Islam is the fastest growing religion in the world—a Pew Research Center report estimates that the world’s Muslim population will increase by 73 percent by 2050. As such, new Muslim communities have started to flourish in unexpected places, such as countries where the religion had few devotees until recent years. One such country is Cuba, where there are an estimated 9,000 Muslims. As photojournalist Joan Alvado explains, in the 1990s there were so few Muslims in Cuba that the initial followers were called “The Dozen.”
“They [the Muslims] are at a kind of boiling point” says Alvado. “They have to define what they will be as a community. This is a very alive moment.”
Alvado’s remarkable series documents the interaction between two worlds that, two decades ago, might not have interacted at all: Islam and the long-isolated country of Cuba. His images address this budding relationship by including elements of both spheres: in one photograph, a Muslim man, in traditional dress, walks in front of El Capitolio, the national capital building in Havana.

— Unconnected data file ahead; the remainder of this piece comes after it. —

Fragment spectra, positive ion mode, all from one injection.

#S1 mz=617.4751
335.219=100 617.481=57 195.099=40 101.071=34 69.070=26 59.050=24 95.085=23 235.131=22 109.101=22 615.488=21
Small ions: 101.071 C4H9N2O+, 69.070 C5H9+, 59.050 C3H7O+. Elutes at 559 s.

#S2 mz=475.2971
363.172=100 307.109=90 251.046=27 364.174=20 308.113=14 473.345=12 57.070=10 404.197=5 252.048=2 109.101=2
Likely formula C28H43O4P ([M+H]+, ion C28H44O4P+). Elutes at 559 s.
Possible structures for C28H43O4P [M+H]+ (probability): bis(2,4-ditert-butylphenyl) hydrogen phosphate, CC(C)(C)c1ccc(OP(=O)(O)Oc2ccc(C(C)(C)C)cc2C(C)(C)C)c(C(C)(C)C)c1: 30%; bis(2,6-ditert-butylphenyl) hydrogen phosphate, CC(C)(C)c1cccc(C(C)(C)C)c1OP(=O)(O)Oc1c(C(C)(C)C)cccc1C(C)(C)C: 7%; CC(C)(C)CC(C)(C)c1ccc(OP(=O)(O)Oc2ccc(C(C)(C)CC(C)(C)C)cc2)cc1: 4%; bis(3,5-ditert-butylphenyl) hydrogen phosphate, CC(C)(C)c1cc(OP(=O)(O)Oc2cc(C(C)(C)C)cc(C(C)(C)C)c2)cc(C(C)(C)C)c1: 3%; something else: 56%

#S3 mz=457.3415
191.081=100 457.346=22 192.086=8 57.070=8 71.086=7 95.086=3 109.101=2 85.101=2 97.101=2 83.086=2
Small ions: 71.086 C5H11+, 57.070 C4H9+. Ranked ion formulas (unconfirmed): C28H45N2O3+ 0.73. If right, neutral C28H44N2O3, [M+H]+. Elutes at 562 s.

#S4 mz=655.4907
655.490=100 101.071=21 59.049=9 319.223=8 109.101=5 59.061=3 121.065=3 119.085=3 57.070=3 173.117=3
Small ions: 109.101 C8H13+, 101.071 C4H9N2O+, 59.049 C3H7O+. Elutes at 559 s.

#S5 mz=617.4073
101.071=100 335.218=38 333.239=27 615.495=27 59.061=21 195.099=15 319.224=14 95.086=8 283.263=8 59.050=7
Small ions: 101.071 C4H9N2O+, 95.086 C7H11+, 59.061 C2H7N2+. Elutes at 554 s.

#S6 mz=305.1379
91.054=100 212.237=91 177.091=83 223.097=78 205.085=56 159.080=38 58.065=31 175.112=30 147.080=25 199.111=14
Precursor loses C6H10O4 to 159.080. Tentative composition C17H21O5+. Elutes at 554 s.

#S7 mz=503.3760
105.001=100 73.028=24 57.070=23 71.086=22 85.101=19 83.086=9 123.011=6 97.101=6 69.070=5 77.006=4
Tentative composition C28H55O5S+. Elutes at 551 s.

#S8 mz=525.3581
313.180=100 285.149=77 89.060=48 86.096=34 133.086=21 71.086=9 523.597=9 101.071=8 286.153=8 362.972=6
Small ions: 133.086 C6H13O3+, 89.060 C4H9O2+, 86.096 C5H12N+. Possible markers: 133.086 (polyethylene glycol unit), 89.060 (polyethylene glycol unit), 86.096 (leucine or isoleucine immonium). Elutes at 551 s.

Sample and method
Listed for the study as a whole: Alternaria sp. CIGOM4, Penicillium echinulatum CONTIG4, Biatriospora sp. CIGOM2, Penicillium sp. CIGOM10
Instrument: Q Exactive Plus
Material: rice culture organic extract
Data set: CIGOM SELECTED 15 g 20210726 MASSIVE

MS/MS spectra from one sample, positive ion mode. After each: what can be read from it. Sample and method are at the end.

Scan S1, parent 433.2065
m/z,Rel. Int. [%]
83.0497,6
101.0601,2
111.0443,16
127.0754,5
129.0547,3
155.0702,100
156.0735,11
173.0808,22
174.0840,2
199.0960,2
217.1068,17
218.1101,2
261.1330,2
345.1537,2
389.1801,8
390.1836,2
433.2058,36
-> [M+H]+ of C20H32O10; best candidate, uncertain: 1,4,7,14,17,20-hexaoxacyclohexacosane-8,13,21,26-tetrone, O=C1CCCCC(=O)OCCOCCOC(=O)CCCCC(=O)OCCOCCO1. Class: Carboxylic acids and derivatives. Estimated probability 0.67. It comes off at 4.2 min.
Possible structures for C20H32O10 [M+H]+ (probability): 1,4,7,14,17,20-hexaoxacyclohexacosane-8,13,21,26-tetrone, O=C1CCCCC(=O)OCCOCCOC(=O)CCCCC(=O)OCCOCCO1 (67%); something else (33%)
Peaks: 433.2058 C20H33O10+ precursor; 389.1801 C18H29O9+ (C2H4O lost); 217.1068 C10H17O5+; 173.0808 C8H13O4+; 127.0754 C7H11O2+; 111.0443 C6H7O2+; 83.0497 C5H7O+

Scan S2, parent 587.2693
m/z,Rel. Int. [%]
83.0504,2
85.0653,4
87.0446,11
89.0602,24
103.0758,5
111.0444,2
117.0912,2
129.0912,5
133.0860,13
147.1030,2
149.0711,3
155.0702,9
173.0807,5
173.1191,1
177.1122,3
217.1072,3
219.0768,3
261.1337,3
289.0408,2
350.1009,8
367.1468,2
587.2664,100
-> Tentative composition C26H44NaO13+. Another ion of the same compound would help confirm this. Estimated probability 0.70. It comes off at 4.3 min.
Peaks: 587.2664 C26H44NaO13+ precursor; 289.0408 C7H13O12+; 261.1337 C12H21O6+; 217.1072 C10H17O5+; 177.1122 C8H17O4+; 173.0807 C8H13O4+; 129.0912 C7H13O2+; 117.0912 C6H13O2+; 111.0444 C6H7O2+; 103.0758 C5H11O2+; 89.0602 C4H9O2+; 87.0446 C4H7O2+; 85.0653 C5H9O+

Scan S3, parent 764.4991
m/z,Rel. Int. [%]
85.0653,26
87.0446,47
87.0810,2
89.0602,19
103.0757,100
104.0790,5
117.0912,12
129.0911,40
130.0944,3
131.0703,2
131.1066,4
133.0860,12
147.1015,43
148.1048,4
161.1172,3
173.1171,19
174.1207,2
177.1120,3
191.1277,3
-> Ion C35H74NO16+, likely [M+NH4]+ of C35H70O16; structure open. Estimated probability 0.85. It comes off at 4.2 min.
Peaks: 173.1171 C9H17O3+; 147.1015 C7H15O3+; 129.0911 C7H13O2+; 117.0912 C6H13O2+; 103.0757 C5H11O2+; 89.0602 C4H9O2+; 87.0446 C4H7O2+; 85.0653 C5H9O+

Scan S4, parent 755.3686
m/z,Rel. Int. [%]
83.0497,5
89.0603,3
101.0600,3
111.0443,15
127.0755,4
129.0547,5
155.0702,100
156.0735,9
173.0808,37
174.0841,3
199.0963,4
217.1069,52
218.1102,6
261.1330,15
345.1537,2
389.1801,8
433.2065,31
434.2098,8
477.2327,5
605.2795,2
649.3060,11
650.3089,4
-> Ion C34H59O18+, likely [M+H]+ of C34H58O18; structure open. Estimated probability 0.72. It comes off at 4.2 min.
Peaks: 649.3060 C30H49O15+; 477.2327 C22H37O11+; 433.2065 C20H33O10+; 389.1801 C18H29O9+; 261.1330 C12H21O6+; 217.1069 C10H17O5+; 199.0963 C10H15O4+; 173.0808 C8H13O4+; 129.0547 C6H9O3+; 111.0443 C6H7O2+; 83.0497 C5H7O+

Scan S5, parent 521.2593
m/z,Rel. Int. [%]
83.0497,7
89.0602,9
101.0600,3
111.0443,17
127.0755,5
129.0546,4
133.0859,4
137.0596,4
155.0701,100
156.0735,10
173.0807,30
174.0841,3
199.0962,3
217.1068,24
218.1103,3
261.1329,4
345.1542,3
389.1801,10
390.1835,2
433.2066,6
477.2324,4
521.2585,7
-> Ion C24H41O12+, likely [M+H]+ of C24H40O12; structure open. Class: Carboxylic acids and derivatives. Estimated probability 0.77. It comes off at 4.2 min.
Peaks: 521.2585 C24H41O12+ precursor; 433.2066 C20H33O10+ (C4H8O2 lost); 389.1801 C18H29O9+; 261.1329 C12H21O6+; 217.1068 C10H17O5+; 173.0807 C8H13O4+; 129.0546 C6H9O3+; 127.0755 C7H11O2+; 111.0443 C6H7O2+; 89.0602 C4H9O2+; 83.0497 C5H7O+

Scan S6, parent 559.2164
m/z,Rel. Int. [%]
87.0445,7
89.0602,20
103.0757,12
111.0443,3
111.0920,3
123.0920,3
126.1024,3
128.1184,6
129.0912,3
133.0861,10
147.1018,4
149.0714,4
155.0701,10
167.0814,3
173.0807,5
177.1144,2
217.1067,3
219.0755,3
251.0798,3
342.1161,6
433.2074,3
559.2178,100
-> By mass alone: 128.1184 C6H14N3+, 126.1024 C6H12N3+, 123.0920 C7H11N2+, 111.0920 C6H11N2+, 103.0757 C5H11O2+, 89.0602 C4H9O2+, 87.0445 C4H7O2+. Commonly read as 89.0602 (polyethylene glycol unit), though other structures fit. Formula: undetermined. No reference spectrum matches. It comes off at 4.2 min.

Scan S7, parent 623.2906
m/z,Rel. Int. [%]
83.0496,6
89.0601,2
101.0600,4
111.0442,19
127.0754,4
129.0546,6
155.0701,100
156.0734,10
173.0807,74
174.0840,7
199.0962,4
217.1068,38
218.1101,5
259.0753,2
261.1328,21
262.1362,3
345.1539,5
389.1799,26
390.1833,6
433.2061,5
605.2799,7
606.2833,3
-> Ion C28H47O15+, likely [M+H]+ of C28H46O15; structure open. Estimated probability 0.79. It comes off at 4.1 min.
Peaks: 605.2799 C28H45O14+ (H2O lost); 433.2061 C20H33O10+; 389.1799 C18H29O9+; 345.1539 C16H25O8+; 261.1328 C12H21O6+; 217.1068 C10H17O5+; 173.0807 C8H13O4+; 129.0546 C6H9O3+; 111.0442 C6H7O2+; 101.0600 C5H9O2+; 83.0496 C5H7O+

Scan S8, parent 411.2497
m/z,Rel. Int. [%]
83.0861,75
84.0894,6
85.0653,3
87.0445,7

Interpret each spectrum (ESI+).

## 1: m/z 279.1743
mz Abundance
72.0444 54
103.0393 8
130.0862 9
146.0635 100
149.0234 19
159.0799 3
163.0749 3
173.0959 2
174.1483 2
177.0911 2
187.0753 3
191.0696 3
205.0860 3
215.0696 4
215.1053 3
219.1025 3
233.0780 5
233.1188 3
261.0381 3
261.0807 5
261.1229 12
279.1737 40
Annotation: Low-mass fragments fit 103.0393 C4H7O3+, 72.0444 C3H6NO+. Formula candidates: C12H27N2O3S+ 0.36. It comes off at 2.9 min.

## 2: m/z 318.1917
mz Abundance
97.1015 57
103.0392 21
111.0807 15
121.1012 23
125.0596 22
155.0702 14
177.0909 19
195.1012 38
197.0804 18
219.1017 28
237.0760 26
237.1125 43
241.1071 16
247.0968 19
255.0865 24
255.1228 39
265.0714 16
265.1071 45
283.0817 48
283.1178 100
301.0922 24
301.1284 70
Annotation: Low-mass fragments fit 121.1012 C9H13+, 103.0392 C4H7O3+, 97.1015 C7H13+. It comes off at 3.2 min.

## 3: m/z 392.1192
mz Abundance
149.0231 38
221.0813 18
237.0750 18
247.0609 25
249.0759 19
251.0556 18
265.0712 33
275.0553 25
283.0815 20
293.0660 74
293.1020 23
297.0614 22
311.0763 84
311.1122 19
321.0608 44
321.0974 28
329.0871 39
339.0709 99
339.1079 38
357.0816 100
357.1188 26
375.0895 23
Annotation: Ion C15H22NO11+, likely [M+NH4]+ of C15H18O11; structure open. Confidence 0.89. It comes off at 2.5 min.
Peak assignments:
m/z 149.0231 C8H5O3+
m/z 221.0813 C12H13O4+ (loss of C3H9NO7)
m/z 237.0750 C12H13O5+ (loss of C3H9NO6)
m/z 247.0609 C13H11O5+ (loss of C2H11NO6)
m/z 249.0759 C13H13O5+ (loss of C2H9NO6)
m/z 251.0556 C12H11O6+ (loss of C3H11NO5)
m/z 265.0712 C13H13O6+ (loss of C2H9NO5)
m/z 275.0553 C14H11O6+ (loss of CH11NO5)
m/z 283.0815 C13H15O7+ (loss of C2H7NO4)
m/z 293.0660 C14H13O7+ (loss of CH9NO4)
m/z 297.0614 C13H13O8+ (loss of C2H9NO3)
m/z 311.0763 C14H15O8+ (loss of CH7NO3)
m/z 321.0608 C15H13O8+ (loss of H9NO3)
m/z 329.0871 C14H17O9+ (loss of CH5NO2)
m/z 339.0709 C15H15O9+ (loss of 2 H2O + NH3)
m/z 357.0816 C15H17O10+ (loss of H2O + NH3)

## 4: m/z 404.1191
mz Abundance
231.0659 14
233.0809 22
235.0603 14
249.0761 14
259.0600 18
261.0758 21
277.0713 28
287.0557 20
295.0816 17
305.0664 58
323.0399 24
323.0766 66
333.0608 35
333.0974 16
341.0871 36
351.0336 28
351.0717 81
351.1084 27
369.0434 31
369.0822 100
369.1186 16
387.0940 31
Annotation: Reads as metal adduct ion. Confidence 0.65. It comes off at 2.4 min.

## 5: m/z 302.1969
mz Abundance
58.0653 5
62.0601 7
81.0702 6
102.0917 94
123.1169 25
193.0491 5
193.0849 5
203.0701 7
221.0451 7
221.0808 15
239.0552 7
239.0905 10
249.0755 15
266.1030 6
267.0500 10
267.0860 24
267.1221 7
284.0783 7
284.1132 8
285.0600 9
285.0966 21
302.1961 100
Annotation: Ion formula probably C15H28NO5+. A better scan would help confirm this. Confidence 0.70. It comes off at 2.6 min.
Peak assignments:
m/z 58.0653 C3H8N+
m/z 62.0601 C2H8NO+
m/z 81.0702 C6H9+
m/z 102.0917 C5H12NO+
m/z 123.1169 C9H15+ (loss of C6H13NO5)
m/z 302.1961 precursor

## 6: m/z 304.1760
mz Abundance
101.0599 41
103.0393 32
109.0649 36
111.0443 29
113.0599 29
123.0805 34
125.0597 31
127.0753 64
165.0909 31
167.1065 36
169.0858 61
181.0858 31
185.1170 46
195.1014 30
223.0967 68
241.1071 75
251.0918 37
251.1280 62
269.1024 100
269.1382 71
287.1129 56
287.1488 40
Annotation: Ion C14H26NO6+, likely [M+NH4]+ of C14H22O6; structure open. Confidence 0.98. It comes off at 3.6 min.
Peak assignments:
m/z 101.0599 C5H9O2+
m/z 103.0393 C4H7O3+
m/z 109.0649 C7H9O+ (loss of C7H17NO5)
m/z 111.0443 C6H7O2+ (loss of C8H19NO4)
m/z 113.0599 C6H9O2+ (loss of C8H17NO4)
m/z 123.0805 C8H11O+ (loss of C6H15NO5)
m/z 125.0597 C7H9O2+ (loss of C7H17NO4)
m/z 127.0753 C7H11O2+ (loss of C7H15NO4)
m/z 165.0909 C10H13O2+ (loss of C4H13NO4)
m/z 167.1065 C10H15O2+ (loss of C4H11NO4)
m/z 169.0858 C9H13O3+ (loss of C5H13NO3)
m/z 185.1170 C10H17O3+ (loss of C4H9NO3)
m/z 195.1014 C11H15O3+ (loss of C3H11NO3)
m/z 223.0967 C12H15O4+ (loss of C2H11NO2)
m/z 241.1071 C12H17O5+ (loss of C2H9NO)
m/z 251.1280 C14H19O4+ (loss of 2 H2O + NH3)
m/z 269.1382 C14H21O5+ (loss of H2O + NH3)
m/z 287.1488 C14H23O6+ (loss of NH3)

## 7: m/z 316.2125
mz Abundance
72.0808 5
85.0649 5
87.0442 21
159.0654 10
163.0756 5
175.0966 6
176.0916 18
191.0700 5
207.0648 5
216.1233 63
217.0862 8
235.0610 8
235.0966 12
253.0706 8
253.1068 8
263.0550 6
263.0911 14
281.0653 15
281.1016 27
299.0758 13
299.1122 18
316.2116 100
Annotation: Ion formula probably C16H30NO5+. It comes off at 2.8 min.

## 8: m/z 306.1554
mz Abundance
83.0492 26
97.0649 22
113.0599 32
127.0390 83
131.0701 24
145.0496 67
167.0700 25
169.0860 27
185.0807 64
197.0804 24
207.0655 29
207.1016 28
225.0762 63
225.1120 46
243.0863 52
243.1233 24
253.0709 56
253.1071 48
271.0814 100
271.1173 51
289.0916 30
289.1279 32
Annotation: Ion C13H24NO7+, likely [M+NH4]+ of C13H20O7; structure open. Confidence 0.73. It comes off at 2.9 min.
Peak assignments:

Interestingly, Alvado received pushback from some publications about the edit of his series: in order to publish the work, several magazines requested that he create an edit that would “prove” the series took place in Cuba. In this video interview, Alvado speaks about how he addressed his skeptics and how he worked to break visual stereotypes while still allowing his work to appeal to an international audience.